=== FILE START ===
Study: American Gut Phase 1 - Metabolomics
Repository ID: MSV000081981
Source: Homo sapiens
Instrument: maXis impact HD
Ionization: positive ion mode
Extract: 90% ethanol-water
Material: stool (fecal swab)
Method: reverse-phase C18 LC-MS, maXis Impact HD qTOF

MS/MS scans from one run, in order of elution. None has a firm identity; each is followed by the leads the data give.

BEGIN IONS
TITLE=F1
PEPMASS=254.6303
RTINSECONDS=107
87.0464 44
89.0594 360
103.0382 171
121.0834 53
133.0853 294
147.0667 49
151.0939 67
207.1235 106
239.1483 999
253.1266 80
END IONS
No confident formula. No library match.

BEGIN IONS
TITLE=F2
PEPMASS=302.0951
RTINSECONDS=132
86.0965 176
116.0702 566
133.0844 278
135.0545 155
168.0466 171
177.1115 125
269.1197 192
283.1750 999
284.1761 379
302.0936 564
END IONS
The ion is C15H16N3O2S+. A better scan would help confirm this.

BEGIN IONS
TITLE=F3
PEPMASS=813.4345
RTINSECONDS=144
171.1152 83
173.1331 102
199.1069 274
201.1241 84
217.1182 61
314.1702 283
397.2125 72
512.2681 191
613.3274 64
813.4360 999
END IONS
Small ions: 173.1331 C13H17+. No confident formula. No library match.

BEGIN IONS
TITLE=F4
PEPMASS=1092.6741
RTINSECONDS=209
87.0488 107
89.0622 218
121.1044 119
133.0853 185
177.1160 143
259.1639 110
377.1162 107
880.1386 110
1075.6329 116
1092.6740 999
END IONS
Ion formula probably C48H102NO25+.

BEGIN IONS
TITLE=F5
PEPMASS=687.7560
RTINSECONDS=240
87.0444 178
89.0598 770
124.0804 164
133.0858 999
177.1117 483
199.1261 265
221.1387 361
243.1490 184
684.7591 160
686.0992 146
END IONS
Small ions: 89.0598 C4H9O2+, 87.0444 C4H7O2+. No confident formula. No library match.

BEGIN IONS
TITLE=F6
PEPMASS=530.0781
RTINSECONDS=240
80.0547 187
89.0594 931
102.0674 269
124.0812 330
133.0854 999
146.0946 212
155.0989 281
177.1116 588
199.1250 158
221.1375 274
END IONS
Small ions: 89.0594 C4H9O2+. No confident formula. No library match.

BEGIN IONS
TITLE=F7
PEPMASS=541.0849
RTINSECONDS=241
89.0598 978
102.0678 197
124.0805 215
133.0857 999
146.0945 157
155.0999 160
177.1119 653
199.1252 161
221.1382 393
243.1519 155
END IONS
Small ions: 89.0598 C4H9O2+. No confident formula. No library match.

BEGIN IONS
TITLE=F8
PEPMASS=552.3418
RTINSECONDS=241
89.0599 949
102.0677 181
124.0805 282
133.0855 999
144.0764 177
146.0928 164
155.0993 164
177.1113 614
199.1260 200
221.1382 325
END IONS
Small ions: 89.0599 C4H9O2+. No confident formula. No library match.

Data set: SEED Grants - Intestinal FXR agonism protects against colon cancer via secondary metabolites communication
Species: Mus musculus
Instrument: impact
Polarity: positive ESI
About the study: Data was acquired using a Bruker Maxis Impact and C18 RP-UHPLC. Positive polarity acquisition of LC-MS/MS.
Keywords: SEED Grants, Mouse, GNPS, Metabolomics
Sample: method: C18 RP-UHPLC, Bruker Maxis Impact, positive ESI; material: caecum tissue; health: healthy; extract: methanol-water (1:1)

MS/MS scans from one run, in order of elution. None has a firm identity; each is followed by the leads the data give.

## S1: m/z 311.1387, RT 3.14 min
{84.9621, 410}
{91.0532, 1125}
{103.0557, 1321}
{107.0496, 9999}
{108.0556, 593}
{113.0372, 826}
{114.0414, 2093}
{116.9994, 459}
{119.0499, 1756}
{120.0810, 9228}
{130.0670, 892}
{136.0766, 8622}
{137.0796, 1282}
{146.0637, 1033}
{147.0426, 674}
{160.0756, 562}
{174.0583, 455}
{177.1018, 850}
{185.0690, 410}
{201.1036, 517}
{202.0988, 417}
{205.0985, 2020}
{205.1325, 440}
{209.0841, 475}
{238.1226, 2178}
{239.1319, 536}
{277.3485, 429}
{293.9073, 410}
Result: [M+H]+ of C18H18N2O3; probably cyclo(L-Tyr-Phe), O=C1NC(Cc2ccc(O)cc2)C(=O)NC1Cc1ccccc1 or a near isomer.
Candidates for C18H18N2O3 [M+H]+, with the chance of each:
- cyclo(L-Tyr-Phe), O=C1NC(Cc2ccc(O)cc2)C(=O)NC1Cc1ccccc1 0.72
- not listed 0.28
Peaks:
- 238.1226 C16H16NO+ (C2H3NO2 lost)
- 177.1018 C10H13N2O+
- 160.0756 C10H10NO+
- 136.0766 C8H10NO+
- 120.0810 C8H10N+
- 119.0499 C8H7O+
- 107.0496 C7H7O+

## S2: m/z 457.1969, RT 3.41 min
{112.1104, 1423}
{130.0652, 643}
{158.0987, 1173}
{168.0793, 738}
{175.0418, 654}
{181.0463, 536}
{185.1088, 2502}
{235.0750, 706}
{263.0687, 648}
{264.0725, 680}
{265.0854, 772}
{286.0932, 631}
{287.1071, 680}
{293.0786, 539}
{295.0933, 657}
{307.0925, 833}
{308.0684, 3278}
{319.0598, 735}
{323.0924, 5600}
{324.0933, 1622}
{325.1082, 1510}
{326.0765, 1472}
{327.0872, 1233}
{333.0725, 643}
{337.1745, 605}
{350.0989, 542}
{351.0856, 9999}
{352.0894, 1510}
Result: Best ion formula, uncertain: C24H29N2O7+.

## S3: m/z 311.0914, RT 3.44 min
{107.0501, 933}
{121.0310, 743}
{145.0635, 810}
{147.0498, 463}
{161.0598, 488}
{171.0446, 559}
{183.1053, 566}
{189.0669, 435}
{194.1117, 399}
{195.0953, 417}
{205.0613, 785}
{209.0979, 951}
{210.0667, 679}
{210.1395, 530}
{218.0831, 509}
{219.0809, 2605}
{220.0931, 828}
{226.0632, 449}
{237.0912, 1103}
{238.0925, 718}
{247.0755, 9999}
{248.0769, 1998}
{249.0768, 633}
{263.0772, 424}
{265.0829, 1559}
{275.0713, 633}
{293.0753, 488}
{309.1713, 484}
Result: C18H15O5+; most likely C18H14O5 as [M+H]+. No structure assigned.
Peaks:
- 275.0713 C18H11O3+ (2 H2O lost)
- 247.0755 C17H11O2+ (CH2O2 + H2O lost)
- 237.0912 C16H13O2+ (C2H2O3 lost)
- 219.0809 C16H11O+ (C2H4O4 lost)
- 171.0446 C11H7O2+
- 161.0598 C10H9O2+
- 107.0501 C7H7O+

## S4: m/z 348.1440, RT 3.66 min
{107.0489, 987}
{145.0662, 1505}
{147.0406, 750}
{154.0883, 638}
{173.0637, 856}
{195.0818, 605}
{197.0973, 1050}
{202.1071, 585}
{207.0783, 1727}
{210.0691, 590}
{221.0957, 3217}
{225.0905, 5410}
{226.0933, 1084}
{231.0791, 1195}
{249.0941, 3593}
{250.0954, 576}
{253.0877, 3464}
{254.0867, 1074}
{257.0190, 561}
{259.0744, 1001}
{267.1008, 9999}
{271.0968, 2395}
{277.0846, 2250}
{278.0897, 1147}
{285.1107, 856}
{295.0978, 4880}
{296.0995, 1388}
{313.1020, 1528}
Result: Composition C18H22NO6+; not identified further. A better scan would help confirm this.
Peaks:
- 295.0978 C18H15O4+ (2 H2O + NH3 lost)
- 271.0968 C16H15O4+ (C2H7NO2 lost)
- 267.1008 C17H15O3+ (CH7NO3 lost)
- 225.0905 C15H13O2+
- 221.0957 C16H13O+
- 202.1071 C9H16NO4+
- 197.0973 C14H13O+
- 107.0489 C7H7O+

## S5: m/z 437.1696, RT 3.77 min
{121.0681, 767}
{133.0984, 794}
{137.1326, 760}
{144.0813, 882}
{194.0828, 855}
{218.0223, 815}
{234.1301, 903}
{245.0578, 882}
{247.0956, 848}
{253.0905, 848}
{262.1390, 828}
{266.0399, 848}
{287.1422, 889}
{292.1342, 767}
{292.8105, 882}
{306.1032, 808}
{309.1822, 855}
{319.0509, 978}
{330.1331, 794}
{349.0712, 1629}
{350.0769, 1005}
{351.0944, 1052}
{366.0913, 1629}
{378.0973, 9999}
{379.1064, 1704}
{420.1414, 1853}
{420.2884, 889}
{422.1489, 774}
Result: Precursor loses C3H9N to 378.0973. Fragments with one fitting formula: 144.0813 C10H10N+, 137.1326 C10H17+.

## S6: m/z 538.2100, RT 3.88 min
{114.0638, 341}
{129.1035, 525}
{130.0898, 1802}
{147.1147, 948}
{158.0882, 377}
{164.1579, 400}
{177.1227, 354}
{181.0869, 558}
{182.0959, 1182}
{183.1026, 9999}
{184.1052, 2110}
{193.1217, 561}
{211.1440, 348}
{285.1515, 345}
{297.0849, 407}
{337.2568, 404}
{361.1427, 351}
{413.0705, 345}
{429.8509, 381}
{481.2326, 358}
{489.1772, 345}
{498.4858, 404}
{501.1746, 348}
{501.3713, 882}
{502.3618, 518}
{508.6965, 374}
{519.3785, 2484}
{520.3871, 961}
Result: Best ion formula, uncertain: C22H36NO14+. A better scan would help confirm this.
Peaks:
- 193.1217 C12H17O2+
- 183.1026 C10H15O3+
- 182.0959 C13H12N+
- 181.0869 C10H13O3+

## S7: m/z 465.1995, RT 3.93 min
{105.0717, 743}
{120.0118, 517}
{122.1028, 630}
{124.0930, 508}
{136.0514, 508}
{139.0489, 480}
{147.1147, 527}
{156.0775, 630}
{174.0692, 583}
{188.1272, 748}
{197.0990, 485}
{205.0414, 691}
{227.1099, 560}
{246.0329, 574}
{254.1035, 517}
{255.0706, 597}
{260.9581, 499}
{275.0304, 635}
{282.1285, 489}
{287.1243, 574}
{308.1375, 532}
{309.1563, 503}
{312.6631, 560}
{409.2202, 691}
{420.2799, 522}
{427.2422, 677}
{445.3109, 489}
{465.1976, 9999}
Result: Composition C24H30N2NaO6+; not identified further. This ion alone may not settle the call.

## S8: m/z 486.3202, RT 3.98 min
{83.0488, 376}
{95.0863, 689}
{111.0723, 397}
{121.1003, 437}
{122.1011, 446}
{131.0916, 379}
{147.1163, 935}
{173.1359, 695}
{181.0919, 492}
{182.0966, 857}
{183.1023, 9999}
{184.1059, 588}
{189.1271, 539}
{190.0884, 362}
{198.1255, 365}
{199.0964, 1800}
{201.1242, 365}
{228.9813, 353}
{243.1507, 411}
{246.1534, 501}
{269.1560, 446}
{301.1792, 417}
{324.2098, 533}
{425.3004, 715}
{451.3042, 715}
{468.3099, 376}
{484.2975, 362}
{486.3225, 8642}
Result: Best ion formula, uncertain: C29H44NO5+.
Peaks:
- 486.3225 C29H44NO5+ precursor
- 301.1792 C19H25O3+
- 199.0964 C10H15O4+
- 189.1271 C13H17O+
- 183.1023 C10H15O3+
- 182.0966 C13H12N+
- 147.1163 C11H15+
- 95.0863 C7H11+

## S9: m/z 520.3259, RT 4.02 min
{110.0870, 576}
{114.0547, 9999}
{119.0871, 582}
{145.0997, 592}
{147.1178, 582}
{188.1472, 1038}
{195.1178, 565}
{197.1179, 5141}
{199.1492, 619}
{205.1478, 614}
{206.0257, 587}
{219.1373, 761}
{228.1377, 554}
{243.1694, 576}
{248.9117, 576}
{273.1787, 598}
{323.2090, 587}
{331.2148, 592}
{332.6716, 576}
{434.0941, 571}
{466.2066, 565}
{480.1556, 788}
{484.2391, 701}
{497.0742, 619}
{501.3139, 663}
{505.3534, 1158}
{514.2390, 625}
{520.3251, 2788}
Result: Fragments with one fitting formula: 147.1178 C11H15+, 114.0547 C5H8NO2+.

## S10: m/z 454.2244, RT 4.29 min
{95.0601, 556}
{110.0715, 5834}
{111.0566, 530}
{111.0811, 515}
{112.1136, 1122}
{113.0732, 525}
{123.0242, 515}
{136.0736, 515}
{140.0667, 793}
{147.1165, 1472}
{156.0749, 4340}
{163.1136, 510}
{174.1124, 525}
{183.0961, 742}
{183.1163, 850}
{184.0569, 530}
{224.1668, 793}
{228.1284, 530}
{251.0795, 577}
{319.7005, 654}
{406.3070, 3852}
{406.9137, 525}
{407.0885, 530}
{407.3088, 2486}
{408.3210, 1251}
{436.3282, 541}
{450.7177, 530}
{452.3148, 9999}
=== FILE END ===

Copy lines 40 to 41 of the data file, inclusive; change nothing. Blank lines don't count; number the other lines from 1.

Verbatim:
END IONS
The ion is C15H16N3O2S+. A better scan would help confirm this.